The case arose after the circumcision of a four-year-old Muslim boy led to severe bleeding and other complications. The German physician who performed the operation, identified in the proceeding only as “Dr K,” was charged by German prosecutors. The Cologne court declined to convict the physician, noting that “Dr K” had no way of knowing that the circumcision would be ruled illegal; however, the court held that the procedure itself was criminal.
The ruling provoked immediate outrage from Germany's Muslim community as well as its Jewish citizens. Dieter Graumann, president of the Jewish Central Council, declared that the verdict constituted
an unprecedented and dramatic intervention in the religious communities’ right to self-determination. The book of Genesis instructs believers that men should be circumcised. Circumcision of newborn boys is a fixed part of the Jewish religion and has been practiced worldwide for centuries. This religious right is respected in every part of the world.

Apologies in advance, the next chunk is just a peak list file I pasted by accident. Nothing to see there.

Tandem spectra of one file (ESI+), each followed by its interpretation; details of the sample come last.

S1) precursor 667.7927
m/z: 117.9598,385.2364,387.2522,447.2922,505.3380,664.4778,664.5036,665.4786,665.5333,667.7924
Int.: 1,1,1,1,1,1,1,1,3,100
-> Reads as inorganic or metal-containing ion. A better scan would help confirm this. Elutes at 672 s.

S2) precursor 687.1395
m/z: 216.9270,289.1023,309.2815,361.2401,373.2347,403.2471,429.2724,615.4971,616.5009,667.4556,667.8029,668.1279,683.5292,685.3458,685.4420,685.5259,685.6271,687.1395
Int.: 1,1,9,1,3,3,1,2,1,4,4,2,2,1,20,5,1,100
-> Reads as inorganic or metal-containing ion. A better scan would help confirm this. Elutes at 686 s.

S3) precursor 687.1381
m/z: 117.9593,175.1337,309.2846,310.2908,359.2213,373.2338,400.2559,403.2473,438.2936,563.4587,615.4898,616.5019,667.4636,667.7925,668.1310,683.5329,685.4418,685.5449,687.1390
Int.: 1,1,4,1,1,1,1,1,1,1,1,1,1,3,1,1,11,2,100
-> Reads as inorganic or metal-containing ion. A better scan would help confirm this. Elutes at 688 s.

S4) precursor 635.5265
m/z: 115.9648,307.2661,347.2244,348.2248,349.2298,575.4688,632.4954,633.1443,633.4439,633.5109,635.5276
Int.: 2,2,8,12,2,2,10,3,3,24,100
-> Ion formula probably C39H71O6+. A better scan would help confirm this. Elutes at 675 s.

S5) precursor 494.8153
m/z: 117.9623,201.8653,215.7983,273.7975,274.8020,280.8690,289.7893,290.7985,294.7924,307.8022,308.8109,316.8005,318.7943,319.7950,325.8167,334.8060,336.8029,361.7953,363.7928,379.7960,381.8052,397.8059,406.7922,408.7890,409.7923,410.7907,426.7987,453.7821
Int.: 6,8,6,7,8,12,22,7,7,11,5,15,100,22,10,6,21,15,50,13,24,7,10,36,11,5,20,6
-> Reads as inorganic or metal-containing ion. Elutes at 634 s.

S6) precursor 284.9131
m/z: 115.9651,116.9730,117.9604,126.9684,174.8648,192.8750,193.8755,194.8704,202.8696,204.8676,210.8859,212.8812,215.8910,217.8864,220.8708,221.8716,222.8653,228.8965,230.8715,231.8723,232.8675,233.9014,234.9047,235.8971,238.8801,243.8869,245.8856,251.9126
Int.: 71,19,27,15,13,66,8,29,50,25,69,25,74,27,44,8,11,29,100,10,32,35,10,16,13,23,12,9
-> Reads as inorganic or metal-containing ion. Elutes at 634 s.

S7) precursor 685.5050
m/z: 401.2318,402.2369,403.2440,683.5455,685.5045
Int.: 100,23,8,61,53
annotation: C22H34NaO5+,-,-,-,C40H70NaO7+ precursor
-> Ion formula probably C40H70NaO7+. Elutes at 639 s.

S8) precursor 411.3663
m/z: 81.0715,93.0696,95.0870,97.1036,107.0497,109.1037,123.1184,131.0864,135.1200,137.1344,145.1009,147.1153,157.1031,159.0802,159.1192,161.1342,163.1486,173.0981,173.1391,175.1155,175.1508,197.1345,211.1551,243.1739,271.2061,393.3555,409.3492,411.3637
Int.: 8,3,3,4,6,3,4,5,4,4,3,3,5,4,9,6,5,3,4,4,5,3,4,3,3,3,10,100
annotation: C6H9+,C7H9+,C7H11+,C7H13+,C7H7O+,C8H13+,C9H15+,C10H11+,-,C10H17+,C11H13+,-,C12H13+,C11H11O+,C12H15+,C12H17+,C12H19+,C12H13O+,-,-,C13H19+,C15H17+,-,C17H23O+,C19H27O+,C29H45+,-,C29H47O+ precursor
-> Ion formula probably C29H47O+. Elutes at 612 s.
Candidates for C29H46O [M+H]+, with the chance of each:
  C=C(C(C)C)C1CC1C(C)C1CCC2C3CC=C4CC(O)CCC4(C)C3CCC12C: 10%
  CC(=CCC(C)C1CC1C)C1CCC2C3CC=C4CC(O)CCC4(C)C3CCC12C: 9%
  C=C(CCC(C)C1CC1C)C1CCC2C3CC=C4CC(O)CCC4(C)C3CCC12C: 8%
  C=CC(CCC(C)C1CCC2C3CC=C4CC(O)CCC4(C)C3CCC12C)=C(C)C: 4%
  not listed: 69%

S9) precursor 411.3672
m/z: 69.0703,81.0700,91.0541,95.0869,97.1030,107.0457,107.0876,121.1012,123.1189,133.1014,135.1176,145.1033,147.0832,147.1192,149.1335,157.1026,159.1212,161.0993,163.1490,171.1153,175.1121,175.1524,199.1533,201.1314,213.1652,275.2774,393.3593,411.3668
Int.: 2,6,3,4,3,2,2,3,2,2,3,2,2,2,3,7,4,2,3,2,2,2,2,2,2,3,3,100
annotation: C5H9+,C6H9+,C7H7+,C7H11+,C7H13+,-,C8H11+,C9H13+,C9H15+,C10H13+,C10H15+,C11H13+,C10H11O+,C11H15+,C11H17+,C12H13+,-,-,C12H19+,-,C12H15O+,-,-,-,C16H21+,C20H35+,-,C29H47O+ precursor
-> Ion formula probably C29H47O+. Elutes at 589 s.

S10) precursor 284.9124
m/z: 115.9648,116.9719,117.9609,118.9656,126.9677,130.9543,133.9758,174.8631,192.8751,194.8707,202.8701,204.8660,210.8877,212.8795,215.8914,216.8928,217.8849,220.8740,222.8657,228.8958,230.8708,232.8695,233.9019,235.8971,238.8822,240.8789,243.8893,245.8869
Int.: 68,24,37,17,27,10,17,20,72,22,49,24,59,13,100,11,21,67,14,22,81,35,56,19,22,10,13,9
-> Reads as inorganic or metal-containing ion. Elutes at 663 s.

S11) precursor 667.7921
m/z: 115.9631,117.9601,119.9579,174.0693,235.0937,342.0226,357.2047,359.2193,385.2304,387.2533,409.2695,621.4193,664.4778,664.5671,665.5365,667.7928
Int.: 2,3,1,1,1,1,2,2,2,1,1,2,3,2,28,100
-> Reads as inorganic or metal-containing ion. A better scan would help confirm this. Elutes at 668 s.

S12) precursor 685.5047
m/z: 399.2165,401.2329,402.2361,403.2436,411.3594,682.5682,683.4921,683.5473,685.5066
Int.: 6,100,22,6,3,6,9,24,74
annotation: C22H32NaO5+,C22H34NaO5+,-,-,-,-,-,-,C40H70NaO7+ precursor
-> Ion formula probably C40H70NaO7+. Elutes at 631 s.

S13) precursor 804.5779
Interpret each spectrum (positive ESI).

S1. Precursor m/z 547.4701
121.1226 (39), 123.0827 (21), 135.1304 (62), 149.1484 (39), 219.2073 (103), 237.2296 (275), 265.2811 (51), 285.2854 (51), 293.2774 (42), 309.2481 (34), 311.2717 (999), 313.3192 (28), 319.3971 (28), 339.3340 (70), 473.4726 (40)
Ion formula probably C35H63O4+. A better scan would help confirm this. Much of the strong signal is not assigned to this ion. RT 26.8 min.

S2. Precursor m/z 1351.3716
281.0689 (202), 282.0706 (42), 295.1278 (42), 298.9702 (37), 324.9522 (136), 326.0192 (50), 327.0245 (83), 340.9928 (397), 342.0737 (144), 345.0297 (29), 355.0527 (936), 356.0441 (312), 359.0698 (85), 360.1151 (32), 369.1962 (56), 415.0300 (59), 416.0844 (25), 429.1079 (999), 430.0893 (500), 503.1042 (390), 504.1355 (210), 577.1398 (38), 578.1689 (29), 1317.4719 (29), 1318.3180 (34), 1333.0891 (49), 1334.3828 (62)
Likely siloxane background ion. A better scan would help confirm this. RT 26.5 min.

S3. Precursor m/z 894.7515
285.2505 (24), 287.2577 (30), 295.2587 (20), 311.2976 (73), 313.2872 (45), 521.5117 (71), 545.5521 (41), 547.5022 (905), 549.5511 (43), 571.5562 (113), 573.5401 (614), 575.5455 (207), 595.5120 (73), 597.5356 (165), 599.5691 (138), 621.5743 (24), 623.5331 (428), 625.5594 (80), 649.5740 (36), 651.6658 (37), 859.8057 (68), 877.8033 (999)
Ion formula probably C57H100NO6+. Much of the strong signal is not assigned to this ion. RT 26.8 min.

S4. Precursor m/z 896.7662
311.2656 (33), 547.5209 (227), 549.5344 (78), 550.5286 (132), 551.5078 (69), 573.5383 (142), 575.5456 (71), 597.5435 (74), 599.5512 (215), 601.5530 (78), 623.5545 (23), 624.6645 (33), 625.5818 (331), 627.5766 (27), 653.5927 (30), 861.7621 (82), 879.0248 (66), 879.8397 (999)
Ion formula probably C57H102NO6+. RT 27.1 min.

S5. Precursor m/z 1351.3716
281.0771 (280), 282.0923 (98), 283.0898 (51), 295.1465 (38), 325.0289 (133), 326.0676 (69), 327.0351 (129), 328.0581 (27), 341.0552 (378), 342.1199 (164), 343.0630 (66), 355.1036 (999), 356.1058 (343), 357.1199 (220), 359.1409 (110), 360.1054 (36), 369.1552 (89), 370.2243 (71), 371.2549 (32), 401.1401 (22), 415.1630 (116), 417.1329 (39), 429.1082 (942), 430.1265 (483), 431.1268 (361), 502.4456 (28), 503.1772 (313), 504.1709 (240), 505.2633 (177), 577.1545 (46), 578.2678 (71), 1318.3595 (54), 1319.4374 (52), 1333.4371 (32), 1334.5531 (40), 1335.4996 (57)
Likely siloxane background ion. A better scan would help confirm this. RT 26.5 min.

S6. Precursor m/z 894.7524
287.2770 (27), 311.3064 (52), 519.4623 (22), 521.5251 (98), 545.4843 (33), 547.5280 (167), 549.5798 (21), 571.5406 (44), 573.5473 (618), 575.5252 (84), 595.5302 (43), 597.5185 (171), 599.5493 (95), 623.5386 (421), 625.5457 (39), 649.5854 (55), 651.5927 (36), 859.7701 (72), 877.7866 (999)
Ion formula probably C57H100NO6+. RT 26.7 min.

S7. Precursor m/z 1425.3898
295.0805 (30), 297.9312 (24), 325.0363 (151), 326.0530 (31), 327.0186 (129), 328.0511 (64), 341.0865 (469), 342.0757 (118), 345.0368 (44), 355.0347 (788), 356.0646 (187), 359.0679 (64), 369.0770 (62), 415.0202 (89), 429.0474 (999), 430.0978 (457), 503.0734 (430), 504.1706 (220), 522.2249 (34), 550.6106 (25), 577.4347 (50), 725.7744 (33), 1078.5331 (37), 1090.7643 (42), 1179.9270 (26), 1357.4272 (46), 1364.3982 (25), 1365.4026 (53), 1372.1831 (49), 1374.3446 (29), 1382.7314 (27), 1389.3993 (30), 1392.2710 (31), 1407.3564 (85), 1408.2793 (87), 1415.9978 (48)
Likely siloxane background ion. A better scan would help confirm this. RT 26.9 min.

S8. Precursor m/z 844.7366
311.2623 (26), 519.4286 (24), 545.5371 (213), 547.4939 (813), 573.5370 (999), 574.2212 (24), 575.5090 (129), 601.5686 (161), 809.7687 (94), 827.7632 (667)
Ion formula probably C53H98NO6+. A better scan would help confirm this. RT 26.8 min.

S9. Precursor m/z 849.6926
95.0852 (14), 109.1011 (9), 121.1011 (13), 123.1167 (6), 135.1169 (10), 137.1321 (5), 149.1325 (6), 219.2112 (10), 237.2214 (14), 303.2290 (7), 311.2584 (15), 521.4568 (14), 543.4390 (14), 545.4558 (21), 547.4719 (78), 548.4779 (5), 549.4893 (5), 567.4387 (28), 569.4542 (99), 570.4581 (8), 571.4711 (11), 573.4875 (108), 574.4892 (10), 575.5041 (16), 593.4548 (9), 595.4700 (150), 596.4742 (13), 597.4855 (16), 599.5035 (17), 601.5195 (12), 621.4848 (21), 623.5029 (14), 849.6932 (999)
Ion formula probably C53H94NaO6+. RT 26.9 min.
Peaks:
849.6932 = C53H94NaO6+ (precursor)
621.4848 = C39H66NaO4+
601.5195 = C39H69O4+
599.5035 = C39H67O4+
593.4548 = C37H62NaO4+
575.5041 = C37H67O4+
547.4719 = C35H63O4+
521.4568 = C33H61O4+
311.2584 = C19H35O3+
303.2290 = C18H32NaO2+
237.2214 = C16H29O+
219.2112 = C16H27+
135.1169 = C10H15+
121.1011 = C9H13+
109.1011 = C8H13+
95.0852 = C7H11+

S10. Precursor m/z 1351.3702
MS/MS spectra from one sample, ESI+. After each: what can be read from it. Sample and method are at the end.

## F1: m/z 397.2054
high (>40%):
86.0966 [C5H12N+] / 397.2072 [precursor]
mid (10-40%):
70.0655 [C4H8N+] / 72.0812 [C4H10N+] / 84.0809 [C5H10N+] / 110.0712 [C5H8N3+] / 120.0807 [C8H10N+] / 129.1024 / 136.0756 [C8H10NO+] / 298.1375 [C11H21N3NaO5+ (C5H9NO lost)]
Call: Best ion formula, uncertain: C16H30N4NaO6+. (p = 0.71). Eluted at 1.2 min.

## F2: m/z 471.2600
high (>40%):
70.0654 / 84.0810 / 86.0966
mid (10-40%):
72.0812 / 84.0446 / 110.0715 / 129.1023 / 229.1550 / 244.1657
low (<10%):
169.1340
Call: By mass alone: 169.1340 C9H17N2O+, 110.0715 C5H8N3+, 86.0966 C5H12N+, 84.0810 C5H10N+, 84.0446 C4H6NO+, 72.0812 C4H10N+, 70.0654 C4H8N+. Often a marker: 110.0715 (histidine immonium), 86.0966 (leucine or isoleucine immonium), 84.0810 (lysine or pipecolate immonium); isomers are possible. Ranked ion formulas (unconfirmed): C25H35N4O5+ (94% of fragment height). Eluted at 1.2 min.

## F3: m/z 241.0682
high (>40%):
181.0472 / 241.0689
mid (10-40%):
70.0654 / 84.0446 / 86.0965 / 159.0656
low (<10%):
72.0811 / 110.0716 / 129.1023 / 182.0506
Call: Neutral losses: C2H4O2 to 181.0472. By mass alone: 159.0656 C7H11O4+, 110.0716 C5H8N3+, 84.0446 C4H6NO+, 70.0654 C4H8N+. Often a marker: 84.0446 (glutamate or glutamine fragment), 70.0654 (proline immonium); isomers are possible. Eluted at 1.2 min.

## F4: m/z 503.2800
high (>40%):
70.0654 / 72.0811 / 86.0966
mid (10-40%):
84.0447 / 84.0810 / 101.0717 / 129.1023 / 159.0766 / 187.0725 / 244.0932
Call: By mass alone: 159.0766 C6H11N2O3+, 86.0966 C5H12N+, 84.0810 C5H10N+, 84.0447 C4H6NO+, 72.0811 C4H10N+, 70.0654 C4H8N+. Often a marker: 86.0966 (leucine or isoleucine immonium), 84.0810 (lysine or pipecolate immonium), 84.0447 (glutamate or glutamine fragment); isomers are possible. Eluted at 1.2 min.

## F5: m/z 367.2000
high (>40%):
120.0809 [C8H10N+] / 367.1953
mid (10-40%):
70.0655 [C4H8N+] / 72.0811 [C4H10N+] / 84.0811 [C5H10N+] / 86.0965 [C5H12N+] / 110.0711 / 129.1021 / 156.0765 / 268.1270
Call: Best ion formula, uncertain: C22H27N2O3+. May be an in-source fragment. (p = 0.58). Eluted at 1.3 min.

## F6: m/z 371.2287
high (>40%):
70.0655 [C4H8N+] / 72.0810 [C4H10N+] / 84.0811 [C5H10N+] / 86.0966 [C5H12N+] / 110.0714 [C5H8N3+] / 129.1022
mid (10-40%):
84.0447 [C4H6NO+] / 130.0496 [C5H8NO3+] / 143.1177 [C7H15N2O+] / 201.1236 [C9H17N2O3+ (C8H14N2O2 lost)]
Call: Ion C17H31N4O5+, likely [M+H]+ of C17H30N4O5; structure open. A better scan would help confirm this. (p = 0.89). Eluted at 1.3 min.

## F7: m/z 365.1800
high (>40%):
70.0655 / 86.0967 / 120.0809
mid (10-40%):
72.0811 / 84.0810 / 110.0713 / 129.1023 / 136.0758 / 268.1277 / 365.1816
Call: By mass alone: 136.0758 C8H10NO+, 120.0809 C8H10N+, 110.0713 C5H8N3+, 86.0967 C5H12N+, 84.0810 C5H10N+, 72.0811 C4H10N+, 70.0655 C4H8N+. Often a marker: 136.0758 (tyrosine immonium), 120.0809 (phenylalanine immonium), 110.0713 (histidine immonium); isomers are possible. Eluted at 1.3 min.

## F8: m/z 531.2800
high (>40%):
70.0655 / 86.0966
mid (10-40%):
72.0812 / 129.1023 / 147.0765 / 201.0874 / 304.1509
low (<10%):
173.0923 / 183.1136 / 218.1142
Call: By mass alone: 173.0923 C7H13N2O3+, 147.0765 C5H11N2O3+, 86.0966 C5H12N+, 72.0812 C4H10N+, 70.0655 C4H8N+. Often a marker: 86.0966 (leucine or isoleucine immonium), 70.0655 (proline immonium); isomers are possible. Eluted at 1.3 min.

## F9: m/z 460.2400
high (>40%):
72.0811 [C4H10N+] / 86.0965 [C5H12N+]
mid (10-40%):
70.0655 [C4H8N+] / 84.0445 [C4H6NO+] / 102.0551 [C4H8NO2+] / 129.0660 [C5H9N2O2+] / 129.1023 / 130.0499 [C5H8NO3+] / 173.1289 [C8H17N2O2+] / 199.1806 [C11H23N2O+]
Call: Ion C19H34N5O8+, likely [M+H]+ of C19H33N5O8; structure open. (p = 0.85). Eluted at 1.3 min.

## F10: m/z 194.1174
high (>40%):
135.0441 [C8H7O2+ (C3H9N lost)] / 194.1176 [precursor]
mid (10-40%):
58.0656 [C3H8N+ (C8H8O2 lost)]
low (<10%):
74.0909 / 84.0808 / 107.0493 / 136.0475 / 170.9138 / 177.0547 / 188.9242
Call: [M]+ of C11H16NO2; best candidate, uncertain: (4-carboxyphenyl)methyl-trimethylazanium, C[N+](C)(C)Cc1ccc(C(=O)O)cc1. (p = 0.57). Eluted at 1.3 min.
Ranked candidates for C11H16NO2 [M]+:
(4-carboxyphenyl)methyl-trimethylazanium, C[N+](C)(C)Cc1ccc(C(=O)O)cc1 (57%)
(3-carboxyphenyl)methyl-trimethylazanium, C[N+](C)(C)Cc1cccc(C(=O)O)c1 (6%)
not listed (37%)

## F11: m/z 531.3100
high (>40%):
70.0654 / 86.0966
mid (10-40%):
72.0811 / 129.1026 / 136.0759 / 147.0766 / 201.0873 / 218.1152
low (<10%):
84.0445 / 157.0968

Ali Demir, Chairman of the Islamic Religious Community in Germany, protested:
This is a harmless procedure with thousands of years of tradition behind it and high symbolic value. The decision of the Cologne State Court that the religious circumcision of boys is illegal and punishable by law is a wholly inappropriate interference with freedom of religion. I feel the ruling is hostile to integration and discriminatory for those affected.
The Cologne ruling is part of a general repudiation of the rights of religious communities in Europe to practice the laws of their faith if it notionally violates human, or even animal, rights. In April of this year, the Federal Constitutional Court of Germany upheld lower court rulings which banned the halal slaughter of animals — the ritual killing of animals by a single cut to the throat — which is required under both Islamic and Jewish law.